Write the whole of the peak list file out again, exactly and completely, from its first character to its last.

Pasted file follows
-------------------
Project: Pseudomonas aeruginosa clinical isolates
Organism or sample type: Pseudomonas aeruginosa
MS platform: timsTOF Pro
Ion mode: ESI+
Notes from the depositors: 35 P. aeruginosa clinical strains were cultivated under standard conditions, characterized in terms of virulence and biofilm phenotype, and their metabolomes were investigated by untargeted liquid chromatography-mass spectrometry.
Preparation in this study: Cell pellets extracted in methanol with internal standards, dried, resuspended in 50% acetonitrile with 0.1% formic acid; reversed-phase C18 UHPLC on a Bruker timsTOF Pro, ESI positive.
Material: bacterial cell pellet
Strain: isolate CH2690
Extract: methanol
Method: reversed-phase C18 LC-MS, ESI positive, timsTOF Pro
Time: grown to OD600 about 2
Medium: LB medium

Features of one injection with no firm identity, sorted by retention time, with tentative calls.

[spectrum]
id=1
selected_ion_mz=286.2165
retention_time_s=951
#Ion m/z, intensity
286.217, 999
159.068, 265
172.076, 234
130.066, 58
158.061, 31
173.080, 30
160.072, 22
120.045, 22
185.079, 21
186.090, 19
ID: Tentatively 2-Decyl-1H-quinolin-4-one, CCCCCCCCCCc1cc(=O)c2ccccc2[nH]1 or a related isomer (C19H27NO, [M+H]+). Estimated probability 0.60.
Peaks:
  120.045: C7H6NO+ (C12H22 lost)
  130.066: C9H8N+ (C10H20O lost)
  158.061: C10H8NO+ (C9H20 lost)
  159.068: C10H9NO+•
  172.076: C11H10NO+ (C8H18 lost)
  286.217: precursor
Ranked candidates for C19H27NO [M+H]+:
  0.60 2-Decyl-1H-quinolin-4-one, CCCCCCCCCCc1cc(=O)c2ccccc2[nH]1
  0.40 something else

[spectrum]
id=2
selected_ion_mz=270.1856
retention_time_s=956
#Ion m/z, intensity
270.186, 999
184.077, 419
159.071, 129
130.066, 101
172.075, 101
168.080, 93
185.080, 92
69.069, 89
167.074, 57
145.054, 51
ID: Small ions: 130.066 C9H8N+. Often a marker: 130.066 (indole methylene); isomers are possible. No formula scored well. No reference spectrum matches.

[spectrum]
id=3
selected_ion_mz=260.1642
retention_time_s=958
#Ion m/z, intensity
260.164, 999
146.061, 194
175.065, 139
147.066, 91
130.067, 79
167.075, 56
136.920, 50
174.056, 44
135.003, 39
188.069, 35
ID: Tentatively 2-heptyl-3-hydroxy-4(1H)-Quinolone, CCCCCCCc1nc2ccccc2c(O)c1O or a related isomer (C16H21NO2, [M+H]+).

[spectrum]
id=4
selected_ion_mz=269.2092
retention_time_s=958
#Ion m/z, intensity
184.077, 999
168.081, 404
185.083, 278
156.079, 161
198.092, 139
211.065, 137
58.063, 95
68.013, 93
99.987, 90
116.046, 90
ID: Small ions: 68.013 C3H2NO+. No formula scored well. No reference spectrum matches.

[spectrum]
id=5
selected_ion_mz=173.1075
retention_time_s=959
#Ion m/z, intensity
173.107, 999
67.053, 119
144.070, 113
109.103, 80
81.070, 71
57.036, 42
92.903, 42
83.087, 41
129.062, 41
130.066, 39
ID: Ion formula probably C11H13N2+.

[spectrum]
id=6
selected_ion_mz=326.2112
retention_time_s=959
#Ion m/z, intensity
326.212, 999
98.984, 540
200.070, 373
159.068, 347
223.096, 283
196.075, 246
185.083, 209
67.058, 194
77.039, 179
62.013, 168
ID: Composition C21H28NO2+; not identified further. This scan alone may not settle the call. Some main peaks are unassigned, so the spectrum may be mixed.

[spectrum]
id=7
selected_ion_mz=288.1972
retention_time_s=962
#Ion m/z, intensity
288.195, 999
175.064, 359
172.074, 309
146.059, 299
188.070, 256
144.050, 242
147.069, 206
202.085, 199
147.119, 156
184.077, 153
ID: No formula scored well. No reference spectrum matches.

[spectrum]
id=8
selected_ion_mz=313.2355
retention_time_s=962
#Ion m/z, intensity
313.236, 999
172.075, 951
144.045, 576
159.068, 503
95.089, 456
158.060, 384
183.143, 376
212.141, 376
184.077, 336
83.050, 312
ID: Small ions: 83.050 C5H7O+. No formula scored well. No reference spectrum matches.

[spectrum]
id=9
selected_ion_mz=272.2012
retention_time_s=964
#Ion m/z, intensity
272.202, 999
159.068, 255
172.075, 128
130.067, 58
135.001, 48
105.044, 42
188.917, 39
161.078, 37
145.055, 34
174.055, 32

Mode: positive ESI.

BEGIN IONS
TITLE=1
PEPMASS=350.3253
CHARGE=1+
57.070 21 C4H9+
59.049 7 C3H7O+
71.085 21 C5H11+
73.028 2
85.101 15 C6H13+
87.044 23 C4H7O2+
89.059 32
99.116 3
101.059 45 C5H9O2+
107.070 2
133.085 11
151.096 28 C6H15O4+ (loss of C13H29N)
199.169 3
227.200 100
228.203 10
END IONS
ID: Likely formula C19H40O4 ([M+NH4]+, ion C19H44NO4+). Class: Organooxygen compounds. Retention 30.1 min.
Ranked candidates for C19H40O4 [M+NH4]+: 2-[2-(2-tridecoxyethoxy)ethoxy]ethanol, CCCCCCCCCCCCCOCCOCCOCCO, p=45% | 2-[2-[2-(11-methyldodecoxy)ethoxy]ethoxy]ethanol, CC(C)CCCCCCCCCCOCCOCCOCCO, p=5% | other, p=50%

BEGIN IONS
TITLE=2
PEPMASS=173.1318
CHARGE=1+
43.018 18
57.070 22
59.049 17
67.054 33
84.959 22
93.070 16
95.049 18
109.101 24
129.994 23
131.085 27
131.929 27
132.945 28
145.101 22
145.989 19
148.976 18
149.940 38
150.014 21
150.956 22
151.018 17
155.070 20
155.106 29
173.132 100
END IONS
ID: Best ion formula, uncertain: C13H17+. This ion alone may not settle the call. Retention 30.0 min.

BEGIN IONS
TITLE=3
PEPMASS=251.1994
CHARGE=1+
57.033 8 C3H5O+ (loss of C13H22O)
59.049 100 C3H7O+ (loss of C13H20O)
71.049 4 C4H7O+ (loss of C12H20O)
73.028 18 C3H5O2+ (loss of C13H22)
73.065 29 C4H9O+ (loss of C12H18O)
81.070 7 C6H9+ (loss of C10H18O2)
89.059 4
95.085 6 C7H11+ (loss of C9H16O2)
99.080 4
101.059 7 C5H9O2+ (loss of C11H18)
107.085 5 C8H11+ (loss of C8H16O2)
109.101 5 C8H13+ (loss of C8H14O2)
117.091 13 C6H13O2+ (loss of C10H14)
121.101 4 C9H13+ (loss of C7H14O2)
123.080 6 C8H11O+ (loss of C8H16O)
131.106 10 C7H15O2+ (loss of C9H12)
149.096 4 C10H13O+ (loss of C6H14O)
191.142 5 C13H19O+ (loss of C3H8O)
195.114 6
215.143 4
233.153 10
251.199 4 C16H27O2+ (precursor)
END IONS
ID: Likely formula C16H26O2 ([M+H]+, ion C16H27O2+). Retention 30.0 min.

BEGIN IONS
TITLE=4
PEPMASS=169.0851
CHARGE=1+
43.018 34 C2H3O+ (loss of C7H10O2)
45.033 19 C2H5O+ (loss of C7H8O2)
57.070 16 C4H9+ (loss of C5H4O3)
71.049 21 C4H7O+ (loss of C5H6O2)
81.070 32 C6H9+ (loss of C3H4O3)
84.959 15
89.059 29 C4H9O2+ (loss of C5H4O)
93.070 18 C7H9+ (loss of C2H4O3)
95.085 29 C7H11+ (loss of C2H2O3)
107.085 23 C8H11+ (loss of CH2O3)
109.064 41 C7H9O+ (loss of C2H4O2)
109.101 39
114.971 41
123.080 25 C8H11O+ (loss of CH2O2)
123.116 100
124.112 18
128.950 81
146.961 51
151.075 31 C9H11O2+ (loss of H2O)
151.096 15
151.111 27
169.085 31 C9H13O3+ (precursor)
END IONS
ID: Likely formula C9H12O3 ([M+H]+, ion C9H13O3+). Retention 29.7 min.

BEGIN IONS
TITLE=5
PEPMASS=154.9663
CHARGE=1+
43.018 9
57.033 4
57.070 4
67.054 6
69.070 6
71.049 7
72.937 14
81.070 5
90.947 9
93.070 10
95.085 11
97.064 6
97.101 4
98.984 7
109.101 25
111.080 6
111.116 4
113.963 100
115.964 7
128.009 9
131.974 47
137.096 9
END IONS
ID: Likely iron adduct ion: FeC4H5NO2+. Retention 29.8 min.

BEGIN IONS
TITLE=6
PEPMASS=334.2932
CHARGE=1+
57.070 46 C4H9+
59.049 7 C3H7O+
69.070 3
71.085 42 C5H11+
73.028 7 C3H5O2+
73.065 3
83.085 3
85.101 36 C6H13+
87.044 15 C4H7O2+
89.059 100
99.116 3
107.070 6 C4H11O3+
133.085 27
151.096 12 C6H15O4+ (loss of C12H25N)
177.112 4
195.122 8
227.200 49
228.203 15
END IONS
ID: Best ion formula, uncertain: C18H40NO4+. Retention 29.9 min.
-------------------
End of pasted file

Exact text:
Project: Pseudomonas aeruginosa clinical isolates
Organism or sample type: Pseudomonas aeruginosa
MS platform: timsTOF Pro
Ion mode: ESI+
Notes from the depositors: 35 P. aeruginosa clinical strains were cultivated under standard conditions, characterized in terms of virulence and biofilm phenotype, and their metabolomes were investigated by untargeted liquid chromatography-mass spectrometry.
Preparation in this study: Cell pellets extracted in methanol with internal standards, dried, resuspended in 50% acetonitrile with 0.1% formic acid; reversed-phase C18 UHPLC on a Bruker timsTOF Pro, ESI positive.
Material: bacterial cell pellet
Strain: isolate CH2690
Extract: methanol
Method: reversed-phase C18 LC-MS, ESI positive, timsTOF Pro
Time: grown to OD600 about 2
Medium: LB medium

Features of one injection with no firm identity, sorted by retention time, with tentative calls.

[spectrum]
id=1
selected_ion_mz=286.2165
retention_time_s=951
#Ion m/z, intensity
286.217, 999
159.068, 265
172.076, 234
130.066, 58
158.061, 31
173.080, 30
160.072, 22
120.045, 22
185.079, 21
186.090, 19
ID: Tentatively 2-Decyl-1H-quinolin-4-one, CCCCCCCCCCc1cc(=O)c2ccccc2[nH]1 or a related isomer (C19H27NO, [M+H]+). Estimated probability 0.60.
Peaks:
  120.045: C7H6NO+ (C12H22 lost)
  130.066: C9H8N+ (C10H20O lost)
  158.061: C10H8NO+ (C9H20 lost)
  159.068: C10H9NO+•
  172.076: C11H10NO+ (C8H18 lost)
  286.217: precursor
Ranked candidates for C19H27NO [M+H]+:
  0.60 2-Decyl-1H-quinolin-4-one, CCCCCCCCCCc1cc(=O)c2ccccc2[nH]1
  0.40 something else

[spectrum]
id=2
selected_ion_mz=270.1856
retention_time_s=956
#Ion m/z, intensity
270.186, 999
184.077, 419
159.071, 129
130.066, 101
172.075, 101
168.080, 93
185.080, 92
69.069, 89
167.074, 57
145.054, 51
ID: Small ions: 130.066 C9H8N+. Often a marker: 130.066 (indole methylene); isomers are possible. No formula scored well. No reference spectrum matches.

[spectrum]
id=3
selected_ion_mz=260.1642
retention_time_s=958
#Ion m/z, intensity
260.164, 999
146.061, 194
175.065, 139
147.066, 91
130.067, 79
167.075, 56
136.920, 50
174.056, 44
135.003, 39
188.069, 35
ID: Tentatively 2-heptyl-3-hydroxy-4(1H)-Quinolone, CCCCCCCc1nc2ccccc2c(O)c1O or a related isomer (C16H21NO2, [M+H]+).

[spectrum]
id=4
selected_ion_mz=269.2092
retention_time_s=958
#Ion m/z, intensity
184.077, 999
168.081, 404
185.083, 278
156.079, 161
198.092, 139
211.065, 137
58.063, 95
68.013, 93
99.987, 90
116.046, 90
ID: Small ions: 68.013 C3H2NO+. No formula scored well. No reference spectrum matches.

[spectrum]
id=5
selected_ion_mz=173.1075
retention_time_s=959
#Ion m/z, intensity
173.107, 999
67.053, 119
144.070, 113
109.103, 80
81.070, 71
57.036, 42
92.903, 42
83.087, 41
129.062, 41
130.066, 39
ID: Ion formula probably C11H13N2+.

[spectrum]
id=6
selected_ion_mz=326.2112
retention_time_s=959
#Ion m/z, intensity
326.212, 999
98.984, 540
200.070, 373
159.068, 347
223.096, 283
196.075, 246
185.083, 209
67.058, 194
77.039, 179
62.013, 168
ID: Composition C21H28NO2+; not identified further. This scan alone may not settle the call. Some main peaks are unassigned, so the spectrum may be mixed.

[spectrum]
id=7
selected_ion_mz=288.1972
retention_time_s=962
#Ion m/z, intensity
288.195, 999
175.064, 359
172.074, 309
146.059, 299
188.070, 256
144.050, 242
147.069, 206
202.085, 199
147.119, 156
184.077, 153
ID: No formula scored well. No reference spectrum matches.

[spectrum]
id=8
selected_ion_mz=313.2355
retention_time_s=962
#Ion m/z, intensity
313.236, 999
172.075, 951
144.045, 576
159.068, 503
95.089, 456
158.060, 384
183.143, 376
212.141, 376
184.077, 336
83.050, 312
ID: Small ions: 83.050 C5H7O+. No formula scored well. No reference spectrum matches.

[spectrum]
id=9
selected_ion_mz=272.2012
retention_time_s=964
#Ion m/z, intensity
272.202, 999
159.068, 255
172.075, 128
130.067, 58
135.001, 48
105.044, 42
188.917, 39
161.078, 37
145.055, 34
174.055, 32

Mode: positive ESI.

BEGIN IONS
TITLE=1
PEPMASS=350.3253
CHARGE=1+
57.070 21 C4H9+
59.049 7 C3H7O+
71.085 21 C5H11+
73.028 2
85.101 15 C6H13+
87.044 23 C4H7O2+
89.059 32
99.116 3
101.059 45 C5H9O2+
107.070 2
133.085 11
151.096 28 C6H15O4+ (loss of C13H29N)
199.169 3
227.200 100
228.203 10
END IONS
ID: Likely formula C19H40O4 ([M+NH4]+, ion C19H44NO4+). Class: Organooxygen compounds. Retention 30.1 min.
Ranked candidates for C19H40O4 [M+NH4]+: 2-[2-(2-tridecoxyethoxy)ethoxy]ethanol, CCCCCCCCCCCCCOCCOCCOCCO, p=45% | 2-[2-[2-(11-methyldodecoxy)ethoxy]ethoxy]ethanol, CC(C)CCCCCCCCCCOCCOCCOCCO, p=5% | other, p=50%

BEGIN IONS
TITLE=2
PEPMASS=173.1318
CHARGE=1+
43.018 18
57.070 22
59.049 17
67.054 33
84.959 22
93.070 16
95.049 18
109.101 24
129.994 23
131.085 27
131.929 27
132.945 28
145.101 22
145.989 19
148.976 18
149.940 38
150.014 21
150.956 22
151.018 17
155.070 20
155.106 29
173.132 100
END IONS
ID: Best ion formula, uncertain: C13H17+. This ion alone may not settle the call. Retention 30.0 min.

BEGIN IONS
TITLE=3
PEPMASS=251.1994
CHARGE=1+
57.033 8 C3H5O+ (loss of C13H22O)
59.049 100 C3H7O+ (loss of C13H20O)
71.049 4 C4H7O+ (loss of C12H20O)
73.028 18 C3H5O2+ (loss of C13H22)
73.065 29 C4H9O+ (loss of C12H18O)
81.070 7 C6H9+ (loss of C10H18O2)
89.059 4
95.085 6 C7H11+ (loss of C9H16O2)
99.080 4
101.059 7 C5H9O2+ (loss of C11H18)
107.085 5 C8H11+ (loss of C8H16O2)
109.101 5 C8H13+ (loss of C8H14O2)
117.091 13 C6H13O2+ (loss of C10H14)
121.101 4 C9H13+ (loss of C7H14O2)
123.080 6 C8H11O+ (loss of C8H16O)
131.106 10 C7H15O2+ (loss of C9H12)
149.096 4 C10H13O+ (loss of C6H14O)
191.142 5 C13H19O+ (loss of C3H8O)
195.114 6
215.143 4
233.153 10
251.199 4 C16H27O2+ (precursor)
END IONS
ID: Likely formula C16H26O2 ([M+H]+, ion C16H27O2+). Retention 30.0 min.

BEGIN IONS
TITLE=4
PEPMASS=169.0851
CHARGE=1+
43.018 34 C2H3O+ (loss of C7H10O2)
45.033 19 C2H5O+ (loss of C7H8O2)
57.070 16 C4H9+ (loss of C5H4O3)
71.049 21 C4H7O+ (loss of C5H6O2)
81.070 32 C6H9+ (loss of C3H4O3)
84.959 15
89.059 29 C4H9O2+ (loss of C5H4O)
93.070 18 C7H9+ (loss of C2H4O3)
95.085 29 C7H11+ (loss of C2H2O3)
107.085 23 C8H11+ (loss of CH2O3)
109.064 41 C7H9O+ (loss of C2H4O2)
109.101 39
114.971 41
123.080 25 C8H11O+ (loss of CH2O2)
123.116 100
124.112 18
128.950 81
146.961 51
151.075 31 C9H11O2+ (loss of H2O)
151.096 15
151.111 27
169.085 31 C9H13O3+ (precursor)
END IONS
ID: Likely formula C9H12O3 ([M+H]+, ion C9H13O3+). Retention 29.7 min.

BEGIN IONS
TITLE=5
PEPMASS=154.9663
CHARGE=1+
43.018 9
57.033 4
57.070 4
67.054 6
69.070 6
71.049 7
72.937 14
81.070 5
90.947 9
93.070 10
95.085 11
97.064 6
97.101 4
98.984 7
109.101 25
111.080 6
111.116 4
113.963 100
115.964 7
128.009 9
131.974 47
137.096 9
END IONS
ID: Likely iron adduct ion: FeC4H5NO2+. Retention 29.8 min.

BEGIN IONS
TITLE=6
PEPMASS=334.2932
CHARGE=1+
57.070 46 C4H9+
59.049 7 C3H7O+
69.070 3
71.085 42 C5H11+
73.028 7 C3H5O2+
73.065 3
83.085 3
85.101 36 C6H13+
87.044 15 C4H7O2+
89.059 100
99.116 3
107.070 6 C4H11O3+
133.085 27
151.096 12 C6H15O4+ (loss of C12H25N)
177.112 4
195.122 8
227.200 49
228.203 15
END IONS
ID: Best ion formula, uncertain: C18H40NO4+. Retention 29.9 min.